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Lesson Learned: Industry Simply Cannot Afford to Rely on Public Networks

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Last week’s AT&T outage shone an unwelcome spotlight on the precarious nature of public networks to support business-critical operations. While the track record of the carriers is excellent overall, there is an argument to be made—as proven last week—that enterprises would be well-advised to leverage the reliability and security of a private cellular network to handle essential operations.

Consider that in those nine hours where AT&T lost connectivity, not only were voice and text communication impossible, but data transport within manufacturing, agriculture, and other expansive production environments came to a halt. In an age when more and more businesses rely on automation, machine learning, AI, and other technologies to manage their operations, sending and receiving data between sensors, edge computing devices, and platforms is critical. Any impediment can have calamitous cost, security and personal safety implications.

In addition, what happened to AT&T can just as well happen to Verizon, T-Mobile, or many other providers. We live in an era where security threats abound, from human engineering to hacking, which enable routine compromise of Wi-Fi networks, placing sensitive data and operational safety and security at risk. For businesses that use advanced tools to automate manufacturing, logistics, and food production, as well as other industries that rely on wireless connectivity, the risks associated with the public networks and Wi-Fi are probably a bridge too far. Instead, they should evaluate the suitability of a private cellular network to support business needs.

Foremost, a private cellular network gives a business the one thing it doesn’t get with a public carrier: Control. The enterprise has the ability to ensure that its private network is optimized for uploads and downloads to satisfy its needs. There’s no competing with TikTok videos for bandwidth, and customers still maintain the coverage they need even if the public network goes down.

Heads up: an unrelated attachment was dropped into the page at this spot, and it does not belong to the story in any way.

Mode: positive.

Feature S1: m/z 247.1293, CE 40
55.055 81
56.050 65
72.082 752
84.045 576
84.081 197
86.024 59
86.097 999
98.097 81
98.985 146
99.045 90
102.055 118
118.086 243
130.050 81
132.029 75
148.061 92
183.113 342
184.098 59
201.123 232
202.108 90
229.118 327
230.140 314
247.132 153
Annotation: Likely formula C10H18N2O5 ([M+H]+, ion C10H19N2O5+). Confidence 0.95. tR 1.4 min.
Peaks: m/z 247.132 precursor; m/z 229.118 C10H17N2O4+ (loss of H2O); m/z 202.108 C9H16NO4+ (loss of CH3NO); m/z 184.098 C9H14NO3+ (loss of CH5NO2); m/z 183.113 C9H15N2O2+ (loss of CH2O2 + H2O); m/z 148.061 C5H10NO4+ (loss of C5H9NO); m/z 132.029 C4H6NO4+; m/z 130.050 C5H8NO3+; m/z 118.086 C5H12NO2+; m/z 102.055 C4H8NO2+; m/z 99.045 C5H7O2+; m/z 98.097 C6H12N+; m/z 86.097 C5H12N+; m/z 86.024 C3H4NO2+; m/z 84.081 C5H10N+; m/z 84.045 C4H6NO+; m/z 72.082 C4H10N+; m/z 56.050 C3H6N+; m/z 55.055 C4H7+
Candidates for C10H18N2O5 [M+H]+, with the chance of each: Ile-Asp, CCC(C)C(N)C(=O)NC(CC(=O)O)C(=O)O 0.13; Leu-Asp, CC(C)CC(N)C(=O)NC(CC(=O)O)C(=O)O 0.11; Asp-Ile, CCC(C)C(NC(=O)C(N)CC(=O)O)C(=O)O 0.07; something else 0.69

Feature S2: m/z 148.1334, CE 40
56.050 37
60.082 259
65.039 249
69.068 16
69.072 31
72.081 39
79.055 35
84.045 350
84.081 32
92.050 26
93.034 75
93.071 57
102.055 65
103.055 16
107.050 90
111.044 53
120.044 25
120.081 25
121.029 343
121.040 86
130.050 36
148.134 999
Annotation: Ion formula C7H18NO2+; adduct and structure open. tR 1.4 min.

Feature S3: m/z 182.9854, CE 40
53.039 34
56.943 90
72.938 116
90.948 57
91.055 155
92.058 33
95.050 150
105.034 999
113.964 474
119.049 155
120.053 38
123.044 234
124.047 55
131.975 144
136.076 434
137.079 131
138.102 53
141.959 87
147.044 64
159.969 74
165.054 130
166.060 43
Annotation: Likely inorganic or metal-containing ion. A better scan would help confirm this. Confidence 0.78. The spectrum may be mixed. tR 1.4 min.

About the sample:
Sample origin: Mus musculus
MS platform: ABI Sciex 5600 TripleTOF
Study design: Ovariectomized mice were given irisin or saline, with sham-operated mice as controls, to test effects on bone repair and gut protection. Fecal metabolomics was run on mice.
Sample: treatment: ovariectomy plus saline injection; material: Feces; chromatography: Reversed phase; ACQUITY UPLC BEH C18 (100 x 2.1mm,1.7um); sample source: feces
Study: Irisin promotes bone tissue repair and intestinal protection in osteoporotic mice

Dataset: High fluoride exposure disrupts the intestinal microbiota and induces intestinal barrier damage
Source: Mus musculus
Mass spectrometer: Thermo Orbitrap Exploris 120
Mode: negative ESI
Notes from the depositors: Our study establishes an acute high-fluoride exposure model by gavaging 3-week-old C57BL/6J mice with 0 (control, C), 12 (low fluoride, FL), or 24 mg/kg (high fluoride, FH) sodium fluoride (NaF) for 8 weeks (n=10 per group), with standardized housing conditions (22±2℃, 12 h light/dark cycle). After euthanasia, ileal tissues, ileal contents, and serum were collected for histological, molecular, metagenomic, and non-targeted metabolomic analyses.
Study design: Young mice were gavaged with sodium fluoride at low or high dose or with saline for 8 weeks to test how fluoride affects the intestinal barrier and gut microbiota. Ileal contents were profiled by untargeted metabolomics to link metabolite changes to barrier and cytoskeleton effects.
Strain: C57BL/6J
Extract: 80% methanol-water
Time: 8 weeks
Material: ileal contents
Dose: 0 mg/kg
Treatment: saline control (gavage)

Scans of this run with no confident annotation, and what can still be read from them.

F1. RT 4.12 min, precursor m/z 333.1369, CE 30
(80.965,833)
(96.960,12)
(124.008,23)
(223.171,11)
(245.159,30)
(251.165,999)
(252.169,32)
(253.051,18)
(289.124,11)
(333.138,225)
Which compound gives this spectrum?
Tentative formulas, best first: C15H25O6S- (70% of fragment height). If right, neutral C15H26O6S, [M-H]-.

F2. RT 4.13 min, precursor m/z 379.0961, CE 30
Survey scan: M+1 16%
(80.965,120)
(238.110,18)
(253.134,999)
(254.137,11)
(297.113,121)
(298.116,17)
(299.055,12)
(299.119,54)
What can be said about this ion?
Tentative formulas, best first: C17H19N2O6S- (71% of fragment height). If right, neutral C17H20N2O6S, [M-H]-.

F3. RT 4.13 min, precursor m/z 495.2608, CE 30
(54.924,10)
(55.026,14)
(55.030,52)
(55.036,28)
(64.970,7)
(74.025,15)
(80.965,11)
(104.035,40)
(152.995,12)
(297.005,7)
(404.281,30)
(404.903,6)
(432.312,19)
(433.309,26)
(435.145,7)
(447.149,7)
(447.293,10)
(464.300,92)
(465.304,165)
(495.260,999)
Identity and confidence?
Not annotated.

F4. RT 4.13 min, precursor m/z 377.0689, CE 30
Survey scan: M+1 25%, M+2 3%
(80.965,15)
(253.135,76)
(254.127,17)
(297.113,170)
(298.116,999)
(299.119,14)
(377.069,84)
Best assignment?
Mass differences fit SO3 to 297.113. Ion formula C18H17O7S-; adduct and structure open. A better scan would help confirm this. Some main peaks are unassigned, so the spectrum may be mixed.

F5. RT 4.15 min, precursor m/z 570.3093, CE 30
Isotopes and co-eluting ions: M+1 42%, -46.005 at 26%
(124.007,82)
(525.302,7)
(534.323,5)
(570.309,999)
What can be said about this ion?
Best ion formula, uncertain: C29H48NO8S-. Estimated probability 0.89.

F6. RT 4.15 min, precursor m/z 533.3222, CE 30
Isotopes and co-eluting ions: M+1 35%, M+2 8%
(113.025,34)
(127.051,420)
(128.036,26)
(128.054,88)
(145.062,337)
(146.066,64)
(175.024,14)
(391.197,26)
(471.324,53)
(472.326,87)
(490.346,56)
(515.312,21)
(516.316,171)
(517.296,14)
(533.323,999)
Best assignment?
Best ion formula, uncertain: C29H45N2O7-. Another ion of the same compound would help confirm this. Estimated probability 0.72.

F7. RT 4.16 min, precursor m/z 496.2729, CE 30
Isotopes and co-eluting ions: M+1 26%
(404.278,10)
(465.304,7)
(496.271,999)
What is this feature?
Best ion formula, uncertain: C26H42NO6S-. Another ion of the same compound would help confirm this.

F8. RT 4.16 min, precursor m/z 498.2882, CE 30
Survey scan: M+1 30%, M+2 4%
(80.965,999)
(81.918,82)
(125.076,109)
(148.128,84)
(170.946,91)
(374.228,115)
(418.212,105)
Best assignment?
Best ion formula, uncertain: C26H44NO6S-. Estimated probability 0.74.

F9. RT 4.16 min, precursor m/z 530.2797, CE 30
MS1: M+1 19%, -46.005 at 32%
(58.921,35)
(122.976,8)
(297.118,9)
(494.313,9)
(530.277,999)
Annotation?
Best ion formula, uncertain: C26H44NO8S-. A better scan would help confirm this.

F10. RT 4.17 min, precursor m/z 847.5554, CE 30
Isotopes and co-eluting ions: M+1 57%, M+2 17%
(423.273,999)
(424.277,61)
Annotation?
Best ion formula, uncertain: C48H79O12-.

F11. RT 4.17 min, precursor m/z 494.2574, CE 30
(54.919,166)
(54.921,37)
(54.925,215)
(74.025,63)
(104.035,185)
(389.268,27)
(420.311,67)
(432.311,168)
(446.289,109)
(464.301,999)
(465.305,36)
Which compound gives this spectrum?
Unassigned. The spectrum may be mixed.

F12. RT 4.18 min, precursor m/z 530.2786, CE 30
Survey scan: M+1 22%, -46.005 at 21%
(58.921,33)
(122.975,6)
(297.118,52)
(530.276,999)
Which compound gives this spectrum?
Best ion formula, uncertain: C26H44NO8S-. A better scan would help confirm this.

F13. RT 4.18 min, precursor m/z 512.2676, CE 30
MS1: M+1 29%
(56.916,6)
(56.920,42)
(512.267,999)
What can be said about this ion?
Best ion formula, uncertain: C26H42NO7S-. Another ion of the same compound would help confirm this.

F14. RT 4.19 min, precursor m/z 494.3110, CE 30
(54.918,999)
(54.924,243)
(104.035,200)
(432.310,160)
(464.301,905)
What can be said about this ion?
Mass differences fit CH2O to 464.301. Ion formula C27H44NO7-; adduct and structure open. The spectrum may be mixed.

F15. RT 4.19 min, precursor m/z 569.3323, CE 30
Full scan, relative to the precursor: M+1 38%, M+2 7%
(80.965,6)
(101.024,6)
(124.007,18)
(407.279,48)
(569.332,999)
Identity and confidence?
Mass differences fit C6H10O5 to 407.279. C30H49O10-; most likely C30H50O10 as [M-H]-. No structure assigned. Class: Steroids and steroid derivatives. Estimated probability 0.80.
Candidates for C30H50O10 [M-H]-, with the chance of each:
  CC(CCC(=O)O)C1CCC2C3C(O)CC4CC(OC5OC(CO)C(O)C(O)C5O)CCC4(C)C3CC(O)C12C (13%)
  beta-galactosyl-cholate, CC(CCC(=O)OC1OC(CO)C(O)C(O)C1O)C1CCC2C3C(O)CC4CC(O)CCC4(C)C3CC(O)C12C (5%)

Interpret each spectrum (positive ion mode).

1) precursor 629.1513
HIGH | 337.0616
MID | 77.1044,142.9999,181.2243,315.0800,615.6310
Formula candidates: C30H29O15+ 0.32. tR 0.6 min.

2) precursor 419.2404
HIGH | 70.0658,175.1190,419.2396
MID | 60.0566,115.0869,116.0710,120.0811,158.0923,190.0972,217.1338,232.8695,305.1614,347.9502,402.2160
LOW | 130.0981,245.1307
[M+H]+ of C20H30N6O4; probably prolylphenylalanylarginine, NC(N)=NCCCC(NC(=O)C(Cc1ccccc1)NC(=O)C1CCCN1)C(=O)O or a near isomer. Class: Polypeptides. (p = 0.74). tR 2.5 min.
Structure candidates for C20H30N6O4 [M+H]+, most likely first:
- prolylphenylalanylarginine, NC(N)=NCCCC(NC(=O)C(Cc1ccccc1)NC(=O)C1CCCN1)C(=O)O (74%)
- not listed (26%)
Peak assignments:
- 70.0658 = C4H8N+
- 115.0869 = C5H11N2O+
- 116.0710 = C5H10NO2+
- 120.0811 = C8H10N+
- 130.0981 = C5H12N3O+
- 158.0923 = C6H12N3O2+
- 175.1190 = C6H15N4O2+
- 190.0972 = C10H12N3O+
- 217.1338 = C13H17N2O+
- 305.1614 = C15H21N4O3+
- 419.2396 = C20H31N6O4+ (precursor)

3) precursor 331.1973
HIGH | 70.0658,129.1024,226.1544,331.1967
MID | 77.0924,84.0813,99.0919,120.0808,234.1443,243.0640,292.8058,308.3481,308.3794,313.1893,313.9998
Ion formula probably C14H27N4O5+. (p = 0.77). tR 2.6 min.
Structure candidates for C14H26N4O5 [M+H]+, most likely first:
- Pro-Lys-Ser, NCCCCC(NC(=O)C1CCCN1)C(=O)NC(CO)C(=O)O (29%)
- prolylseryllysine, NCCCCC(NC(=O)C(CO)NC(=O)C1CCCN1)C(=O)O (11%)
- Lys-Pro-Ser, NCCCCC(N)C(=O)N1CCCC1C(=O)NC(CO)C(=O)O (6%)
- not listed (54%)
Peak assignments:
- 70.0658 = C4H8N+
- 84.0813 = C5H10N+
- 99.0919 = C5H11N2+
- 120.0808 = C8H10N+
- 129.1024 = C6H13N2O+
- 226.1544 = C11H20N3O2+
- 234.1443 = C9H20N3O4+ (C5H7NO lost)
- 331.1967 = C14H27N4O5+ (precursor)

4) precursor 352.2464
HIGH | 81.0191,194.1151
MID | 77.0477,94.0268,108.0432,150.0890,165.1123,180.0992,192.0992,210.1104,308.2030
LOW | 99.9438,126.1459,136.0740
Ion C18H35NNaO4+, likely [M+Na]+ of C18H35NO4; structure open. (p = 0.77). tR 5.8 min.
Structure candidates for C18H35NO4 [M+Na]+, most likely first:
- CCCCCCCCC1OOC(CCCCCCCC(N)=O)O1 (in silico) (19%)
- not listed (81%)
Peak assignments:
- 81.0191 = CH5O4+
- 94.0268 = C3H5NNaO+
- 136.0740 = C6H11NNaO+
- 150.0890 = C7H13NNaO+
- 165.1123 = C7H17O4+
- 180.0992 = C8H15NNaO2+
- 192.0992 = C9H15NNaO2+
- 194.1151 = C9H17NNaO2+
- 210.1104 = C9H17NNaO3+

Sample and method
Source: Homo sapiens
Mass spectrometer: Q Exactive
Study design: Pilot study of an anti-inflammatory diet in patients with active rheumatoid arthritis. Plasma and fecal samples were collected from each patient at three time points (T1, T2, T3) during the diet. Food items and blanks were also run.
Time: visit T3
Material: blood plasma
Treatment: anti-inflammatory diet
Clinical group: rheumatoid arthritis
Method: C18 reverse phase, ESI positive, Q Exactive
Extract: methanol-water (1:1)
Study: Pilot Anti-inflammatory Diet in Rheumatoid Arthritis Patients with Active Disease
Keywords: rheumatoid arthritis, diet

Then there’s the security aspect. Compared to Wi-Fi, cellular services are considered more robust and less susceptible to malevolent acts like hacking. On top of this, private cellular is considered advantageous in terms of coverage and cost.

The lesson last week was clear: Any business that relies on automation in manufacturing, supply chain management, agriculture, mining, and other industries, but that isn’t using a private cellular network, is taking a completely avoidable risk that can have severe consequences throughout the organization.   

About the author: Allen Proithis is chief executive officer of GXC, a leading provider of an award-winning, private enterprise 5G networks, and the world’s only provider of private cellular mesh technology. In this capacity, he is responsible for all corporate strategy, product development, go-to-market activities and operations. Before joining GXC, he founded Capstone Partners, a strategic advisory firm for clients interested in Digital Transformation enabled by mobile, IoT, software and managed solutions. Among his successes at Capstone was the creation of 5G optimized applications for one of the first US Department of Defense private 5G network deployments. Prior to Capstone, Allen was president of Sigfox North America, where he formed a high-performance team that built a successful IoT business with top enterprises while providing wireless coverage for over 70M people across the US. In addition, Allen created Convida Wireless, a $155M IoT joint venture with Sony & InterDigital, serving as chairman. Before that, he oversaw the commercialization of IoT, Wi-Fi, shared spectrum and video content management solutions for InterDigital, and led strategy and business development for HP’s global Smartphone & Tablet division, which included the launch of HP’s first mobile app store.




Edited by Erik Linask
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